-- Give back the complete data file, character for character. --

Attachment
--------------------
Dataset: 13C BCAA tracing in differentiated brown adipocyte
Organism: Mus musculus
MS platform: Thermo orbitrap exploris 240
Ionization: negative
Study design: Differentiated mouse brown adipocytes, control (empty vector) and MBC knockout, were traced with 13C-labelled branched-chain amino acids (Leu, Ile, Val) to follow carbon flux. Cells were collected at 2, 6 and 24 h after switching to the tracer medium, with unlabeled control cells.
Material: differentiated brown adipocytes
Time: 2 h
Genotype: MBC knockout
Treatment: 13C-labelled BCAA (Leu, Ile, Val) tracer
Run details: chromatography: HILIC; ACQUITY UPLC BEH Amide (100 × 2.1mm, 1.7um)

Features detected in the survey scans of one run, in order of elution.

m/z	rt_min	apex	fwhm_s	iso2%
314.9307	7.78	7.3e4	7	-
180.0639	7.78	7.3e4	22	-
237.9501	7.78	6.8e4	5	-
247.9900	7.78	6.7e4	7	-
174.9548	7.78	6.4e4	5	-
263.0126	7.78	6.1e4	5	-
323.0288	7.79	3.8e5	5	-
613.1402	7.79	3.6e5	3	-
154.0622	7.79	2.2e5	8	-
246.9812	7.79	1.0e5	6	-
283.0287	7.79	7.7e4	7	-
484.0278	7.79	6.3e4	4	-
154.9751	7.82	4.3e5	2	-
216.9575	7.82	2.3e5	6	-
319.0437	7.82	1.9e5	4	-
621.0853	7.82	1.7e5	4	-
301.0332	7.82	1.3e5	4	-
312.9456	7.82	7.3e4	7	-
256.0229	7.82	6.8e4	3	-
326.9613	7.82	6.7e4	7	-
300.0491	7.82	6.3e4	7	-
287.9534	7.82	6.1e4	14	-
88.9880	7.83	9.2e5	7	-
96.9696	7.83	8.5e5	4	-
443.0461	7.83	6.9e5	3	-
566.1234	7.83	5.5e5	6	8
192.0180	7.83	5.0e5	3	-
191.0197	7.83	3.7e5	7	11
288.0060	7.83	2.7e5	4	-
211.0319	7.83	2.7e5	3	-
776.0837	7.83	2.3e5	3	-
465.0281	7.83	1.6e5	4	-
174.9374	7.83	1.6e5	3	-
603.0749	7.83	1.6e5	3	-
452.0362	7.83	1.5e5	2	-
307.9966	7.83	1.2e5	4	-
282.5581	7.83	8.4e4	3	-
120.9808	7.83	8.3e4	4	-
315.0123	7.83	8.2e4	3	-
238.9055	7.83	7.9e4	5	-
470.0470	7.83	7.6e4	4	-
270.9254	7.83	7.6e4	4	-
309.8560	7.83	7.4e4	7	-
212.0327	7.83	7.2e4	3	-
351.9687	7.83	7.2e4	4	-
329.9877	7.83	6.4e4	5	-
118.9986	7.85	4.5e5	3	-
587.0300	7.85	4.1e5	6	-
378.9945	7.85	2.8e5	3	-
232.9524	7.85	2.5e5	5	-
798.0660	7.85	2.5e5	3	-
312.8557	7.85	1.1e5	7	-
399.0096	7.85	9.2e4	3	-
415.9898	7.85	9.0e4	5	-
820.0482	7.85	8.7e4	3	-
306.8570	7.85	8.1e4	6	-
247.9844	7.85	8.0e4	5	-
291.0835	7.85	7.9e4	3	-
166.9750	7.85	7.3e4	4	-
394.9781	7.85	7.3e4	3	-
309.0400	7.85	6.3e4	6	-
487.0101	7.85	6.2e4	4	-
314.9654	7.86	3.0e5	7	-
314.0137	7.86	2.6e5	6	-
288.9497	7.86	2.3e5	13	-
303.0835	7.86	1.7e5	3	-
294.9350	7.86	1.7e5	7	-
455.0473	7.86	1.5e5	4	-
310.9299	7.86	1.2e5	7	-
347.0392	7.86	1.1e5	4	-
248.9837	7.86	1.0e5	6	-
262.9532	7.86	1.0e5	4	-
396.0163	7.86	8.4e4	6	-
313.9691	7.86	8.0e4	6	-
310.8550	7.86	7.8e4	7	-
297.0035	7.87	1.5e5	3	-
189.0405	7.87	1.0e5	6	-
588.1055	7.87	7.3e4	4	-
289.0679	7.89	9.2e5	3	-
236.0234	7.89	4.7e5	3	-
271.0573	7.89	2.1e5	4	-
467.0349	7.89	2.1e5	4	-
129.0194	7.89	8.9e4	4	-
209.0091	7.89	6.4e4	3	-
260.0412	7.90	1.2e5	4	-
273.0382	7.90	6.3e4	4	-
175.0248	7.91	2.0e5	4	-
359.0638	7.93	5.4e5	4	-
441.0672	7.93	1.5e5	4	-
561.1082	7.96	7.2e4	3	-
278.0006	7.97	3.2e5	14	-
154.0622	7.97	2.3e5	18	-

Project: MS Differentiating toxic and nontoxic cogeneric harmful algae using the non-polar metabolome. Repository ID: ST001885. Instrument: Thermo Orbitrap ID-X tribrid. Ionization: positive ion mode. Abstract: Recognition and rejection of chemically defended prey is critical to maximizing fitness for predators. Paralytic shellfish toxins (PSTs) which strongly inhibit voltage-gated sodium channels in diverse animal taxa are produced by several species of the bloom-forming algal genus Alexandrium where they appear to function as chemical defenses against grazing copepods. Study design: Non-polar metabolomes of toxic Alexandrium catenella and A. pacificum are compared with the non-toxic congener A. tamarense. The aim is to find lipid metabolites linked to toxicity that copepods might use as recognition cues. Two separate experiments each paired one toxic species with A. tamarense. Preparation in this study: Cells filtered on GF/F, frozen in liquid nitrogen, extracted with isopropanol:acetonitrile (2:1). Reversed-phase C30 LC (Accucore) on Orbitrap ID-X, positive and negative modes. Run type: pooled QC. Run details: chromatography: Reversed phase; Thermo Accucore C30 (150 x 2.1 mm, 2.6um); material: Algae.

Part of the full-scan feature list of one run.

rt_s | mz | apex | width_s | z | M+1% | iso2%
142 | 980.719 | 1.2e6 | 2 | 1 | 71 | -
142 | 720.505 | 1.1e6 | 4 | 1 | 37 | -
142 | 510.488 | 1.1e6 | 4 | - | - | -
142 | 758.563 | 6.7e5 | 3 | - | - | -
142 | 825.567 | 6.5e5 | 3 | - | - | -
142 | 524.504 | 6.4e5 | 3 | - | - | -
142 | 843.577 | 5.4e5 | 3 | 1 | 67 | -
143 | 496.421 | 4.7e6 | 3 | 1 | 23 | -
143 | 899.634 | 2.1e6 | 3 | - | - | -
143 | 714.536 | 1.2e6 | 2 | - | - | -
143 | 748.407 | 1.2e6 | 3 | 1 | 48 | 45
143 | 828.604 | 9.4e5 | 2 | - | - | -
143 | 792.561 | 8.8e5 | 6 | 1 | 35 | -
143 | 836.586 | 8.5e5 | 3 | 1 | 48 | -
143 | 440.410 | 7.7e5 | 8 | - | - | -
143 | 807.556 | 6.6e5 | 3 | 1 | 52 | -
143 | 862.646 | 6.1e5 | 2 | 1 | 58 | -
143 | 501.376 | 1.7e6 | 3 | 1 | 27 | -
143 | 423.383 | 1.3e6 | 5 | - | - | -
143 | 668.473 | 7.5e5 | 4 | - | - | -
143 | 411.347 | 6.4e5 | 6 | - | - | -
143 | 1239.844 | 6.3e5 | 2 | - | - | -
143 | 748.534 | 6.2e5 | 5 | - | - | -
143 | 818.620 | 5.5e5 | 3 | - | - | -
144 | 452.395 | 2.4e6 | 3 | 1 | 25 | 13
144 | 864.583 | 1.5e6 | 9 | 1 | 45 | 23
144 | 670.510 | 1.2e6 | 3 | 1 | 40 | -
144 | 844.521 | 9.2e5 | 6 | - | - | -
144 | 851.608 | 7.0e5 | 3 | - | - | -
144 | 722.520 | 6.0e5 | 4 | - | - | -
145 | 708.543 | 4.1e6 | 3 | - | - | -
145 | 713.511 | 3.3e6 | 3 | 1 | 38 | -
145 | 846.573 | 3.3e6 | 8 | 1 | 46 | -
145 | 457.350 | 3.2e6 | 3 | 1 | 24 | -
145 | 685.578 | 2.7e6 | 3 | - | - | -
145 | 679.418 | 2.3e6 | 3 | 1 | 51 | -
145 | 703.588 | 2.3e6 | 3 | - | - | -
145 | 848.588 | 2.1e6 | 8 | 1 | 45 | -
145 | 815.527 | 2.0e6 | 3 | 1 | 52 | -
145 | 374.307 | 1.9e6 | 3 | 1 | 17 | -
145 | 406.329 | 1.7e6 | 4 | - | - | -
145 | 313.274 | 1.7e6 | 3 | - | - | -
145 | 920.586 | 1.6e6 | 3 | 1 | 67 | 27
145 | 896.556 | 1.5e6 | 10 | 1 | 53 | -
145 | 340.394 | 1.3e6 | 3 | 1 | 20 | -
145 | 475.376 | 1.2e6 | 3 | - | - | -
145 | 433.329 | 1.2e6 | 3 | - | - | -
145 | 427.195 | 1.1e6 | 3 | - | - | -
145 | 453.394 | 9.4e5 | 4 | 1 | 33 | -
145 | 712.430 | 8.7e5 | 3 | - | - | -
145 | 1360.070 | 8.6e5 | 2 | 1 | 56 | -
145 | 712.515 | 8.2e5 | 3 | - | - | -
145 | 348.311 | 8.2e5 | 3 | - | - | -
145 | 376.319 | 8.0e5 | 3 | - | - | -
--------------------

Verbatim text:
Dataset: 13C BCAA tracing in differentiated brown adipocyte
Organism: Mus musculus
MS platform: Thermo orbitrap exploris 240
Ionization: negative
Study design: Differentiated mouse brown adipocytes, control (empty vector) and MBC knockout, were traced with 13C-labelled branched-chain amino acids (Leu, Ile, Val) to follow carbon flux. Cells were collected at 2, 6 and 24 h after switching to the tracer medium, with unlabeled control cells.
Material: differentiated brown adipocytes
Time: 2 h
Genotype: MBC knockout
Treatment: 13C-labelled BCAA (Leu, Ile, Val) tracer
Run details: chromatography: HILIC; ACQUITY UPLC BEH Amide (100 × 2.1mm, 1.7um)

Features detected in the survey scans of one run, in order of elution.

m/z	rt_min	apex	fwhm_s	iso2%
314.9307	7.78	7.3e4	7	-
180.0639	7.78	7.3e4	22	-
237.9501	7.78	6.8e4	5	-
247.9900	7.78	6.7e4	7	-
174.9548	7.78	6.4e4	5	-
263.0126	7.78	6.1e4	5	-
323.0288	7.79	3.8e5	5	-
613.1402	7.79	3.6e5	3	-
154.0622	7.79	2.2e5	8	-
246.9812	7.79	1.0e5	6	-
283.0287	7.79	7.7e4	7	-
484.0278	7.79	6.3e4	4	-
154.9751	7.82	4.3e5	2	-
216.9575	7.82	2.3e5	6	-
319.0437	7.82	1.9e5	4	-
621.0853	7.82	1.7e5	4	-
301.0332	7.82	1.3e5	4	-
312.9456	7.82	7.3e4	7	-
256.0229	7.82	6.8e4	3	-
326.9613	7.82	6.7e4	7	-
300.0491	7.82	6.3e4	7	-
287.9534	7.82	6.1e4	14	-
88.9880	7.83	9.2e5	7	-
96.9696	7.83	8.5e5	4	-
443.0461	7.83	6.9e5	3	-
566.1234	7.83	5.5e5	6	8
192.0180	7.83	5.0e5	3	-
191.0197	7.83	3.7e5	7	11
288.0060	7.83	2.7e5	4	-
211.0319	7.83	2.7e5	3	-
776.0837	7.83	2.3e5	3	-
465.0281	7.83	1.6e5	4	-
174.9374	7.83	1.6e5	3	-
603.0749	7.83	1.6e5	3	-
452.0362	7.83	1.5e5	2	-
307.9966	7.83	1.2e5	4	-
282.5581	7.83	8.4e4	3	-
120.9808	7.83	8.3e4	4	-
315.0123	7.83	8.2e4	3	-
238.9055	7.83	7.9e4	5	-
470.0470	7.83	7.6e4	4	-
270.9254	7.83	7.6e4	4	-
309.8560	7.83	7.4e4	7	-
212.0327	7.83	7.2e4	3	-
351.9687	7.83	7.2e4	4	-
329.9877	7.83	6.4e4	5	-
118.9986	7.85	4.5e5	3	-
587.0300	7.85	4.1e5	6	-
378.9945	7.85	2.8e5	3	-
232.9524	7.85	2.5e5	5	-
798.0660	7.85	2.5e5	3	-
312.8557	7.85	1.1e5	7	-
399.0096	7.85	9.2e4	3	-
415.9898	7.85	9.0e4	5	-
820.0482	7.85	8.7e4	3	-
306.8570	7.85	8.1e4	6	-
247.9844	7.85	8.0e4	5	-
291.0835	7.85	7.9e4	3	-
166.9750	7.85	7.3e4	4	-
394.9781	7.85	7.3e4	3	-
309.0400	7.85	6.3e4	6	-
487.0101	7.85	6.2e4	4	-
314.9654	7.86	3.0e5	7	-
314.0137	7.86	2.6e5	6	-
288.9497	7.86	2.3e5	13	-
303.0835	7.86	1.7e5	3	-
294.9350	7.86	1.7e5	7	-
455.0473	7.86	1.5e5	4	-
310.9299	7.86	1.2e5	7	-
347.0392	7.86	1.1e5	4	-
248.9837	7.86	1.0e5	6	-
262.9532	7.86	1.0e5	4	-
396.0163	7.86	8.4e4	6	-
313.9691	7.86	8.0e4	6	-
310.8550	7.86	7.8e4	7	-
297.0035	7.87	1.5e5	3	-
189.0405	7.87	1.0e5	6	-
588.1055	7.87	7.3e4	4	-
289.0679	7.89	9.2e5	3	-
236.0234	7.89	4.7e5	3	-
271.0573	7.89	2.1e5	4	-
467.0349	7.89	2.1e5	4	-
129.0194	7.89	8.9e4	4	-
209.0091	7.89	6.4e4	3	-
260.0412	7.90	1.2e5	4	-
273.0382	7.90	6.3e4	4	-
175.0248	7.91	2.0e5	4	-
359.0638	7.93	5.4e5	4	-
441.0672	7.93	1.5e5	4	-
561.1082	7.96	7.2e4	3	-
278.0006	7.97	3.2e5	14	-
154.0622	7.97	2.3e5	18	-

Project: MS Differentiating toxic and nontoxic cogeneric harmful algae using the non-polar metabolome. Repository ID: ST001885. Instrument: Thermo Orbitrap ID-X tribrid. Ionization: positive ion mode. Abstract: Recognition and rejection of chemically defended prey is critical to maximizing fitness for predators. Paralytic shellfish toxins (PSTs) which strongly inhibit voltage-gated sodium channels in diverse animal taxa are produced by several species of the bloom-forming algal genus Alexandrium where they appear to function as chemical defenses against grazing copepods. Study design: Non-polar metabolomes of toxic Alexandrium catenella and A. pacificum are compared with the non-toxic congener A. tamarense. The aim is to find lipid metabolites linked to toxicity that copepods might use as recognition cues. Two separate experiments each paired one toxic species with A. tamarense. Preparation in this study: Cells filtered on GF/F, frozen in liquid nitrogen, extracted with isopropanol:acetonitrile (2:1). Reversed-phase C30 LC (Accucore) on Orbitrap ID-X, positive and negative modes. Run type: pooled QC. Run details: chromatography: Reversed phase; Thermo Accucore C30 (150 x 2.1 mm, 2.6um); material: Algae.

Part of the full-scan feature list of one run.

rt_s | mz | apex | width_s | z | M+1% | iso2%
142 | 980.719 | 1.2e6 | 2 | 1 | 71 | -
142 | 720.505 | 1.1e6 | 4 | 1 | 37 | -
142 | 510.488 | 1.1e6 | 4 | - | - | -
142 | 758.563 | 6.7e5 | 3 | - | - | -
142 | 825.567 | 6.5e5 | 3 | - | - | -
142 | 524.504 | 6.4e5 | 3 | - | - | -
142 | 843.577 | 5.4e5 | 3 | 1 | 67 | -
143 | 496.421 | 4.7e6 | 3 | 1 | 23 | -
143 | 899.634 | 2.1e6 | 3 | - | - | -
143 | 714.536 | 1.2e6 | 2 | - | - | -
143 | 748.407 | 1.2e6 | 3 | 1 | 48 | 45
143 | 828.604 | 9.4e5 | 2 | - | - | -
143 | 792.561 | 8.8e5 | 6 | 1 | 35 | -
143 | 836.586 | 8.5e5 | 3 | 1 | 48 | -
143 | 440.410 | 7.7e5 | 8 | - | - | -
143 | 807.556 | 6.6e5 | 3 | 1 | 52 | -
143 | 862.646 | 6.1e5 | 2 | 1 | 58 | -
143 | 501.376 | 1.7e6 | 3 | 1 | 27 | -
143 | 423.383 | 1.3e6 | 5 | - | - | -
143 | 668.473 | 7.5e5 | 4 | - | - | -
143 | 411.347 | 6.4e5 | 6 | - | - | -
143 | 1239.844 | 6.3e5 | 2 | - | - | -
143 | 748.534 | 6.2e5 | 5 | - | - | -
143 | 818.620 | 5.5e5 | 3 | - | - | -
144 | 452.395 | 2.4e6 | 3 | 1 | 25 | 13
144 | 864.583 | 1.5e6 | 9 | 1 | 45 | 23
144 | 670.510 | 1.2e6 | 3 | 1 | 40 | -
144 | 844.521 | 9.2e5 | 6 | - | - | -
144 | 851.608 | 7.0e5 | 3 | - | - | -
144 | 722.520 | 6.0e5 | 4 | - | - | -
145 | 708.543 | 4.1e6 | 3 | - | - | -
145 | 713.511 | 3.3e6 | 3 | 1 | 38 | -
145 | 846.573 | 3.3e6 | 8 | 1 | 46 | -
145 | 457.350 | 3.2e6 | 3 | 1 | 24 | -
145 | 685.578 | 2.7e6 | 3 | - | - | -
145 | 679.418 | 2.3e6 | 3 | 1 | 51 | -
145 | 703.588 | 2.3e6 | 3 | - | - | -
145 | 848.588 | 2.1e6 | 8 | 1 | 45 | -
145 | 815.527 | 2.0e6 | 3 | 1 | 52 | -
145 | 374.307 | 1.9e6 | 3 | 1 | 17 | -
145 | 406.329 | 1.7e6 | 4 | - | - | -
145 | 313.274 | 1.7e6 | 3 | - | - | -
145 | 920.586 | 1.6e6 | 3 | 1 | 67 | 27
145 | 896.556 | 1.5e6 | 10 | 1 | 53 | -
145 | 340.394 | 1.3e6 | 3 | 1 | 20 | -
145 | 475.376 | 1.2e6 | 3 | - | - | -
145 | 433.329 | 1.2e6 | 3 | - | - | -
145 | 427.195 | 1.1e6 | 3 | - | - | -
145 | 453.394 | 9.4e5 | 4 | 1 | 33 | -
145 | 712.430 | 8.7e5 | 3 | - | - | -
145 | 1360.070 | 8.6e5 | 2 | 1 | 56 | -
145 | 712.515 | 8.2e5 | 3 | - | - | -
145 | 348.311 | 8.2e5 | 3 | - | - | -
145 | 376.319 | 8.0e5 | 3 | - | - | -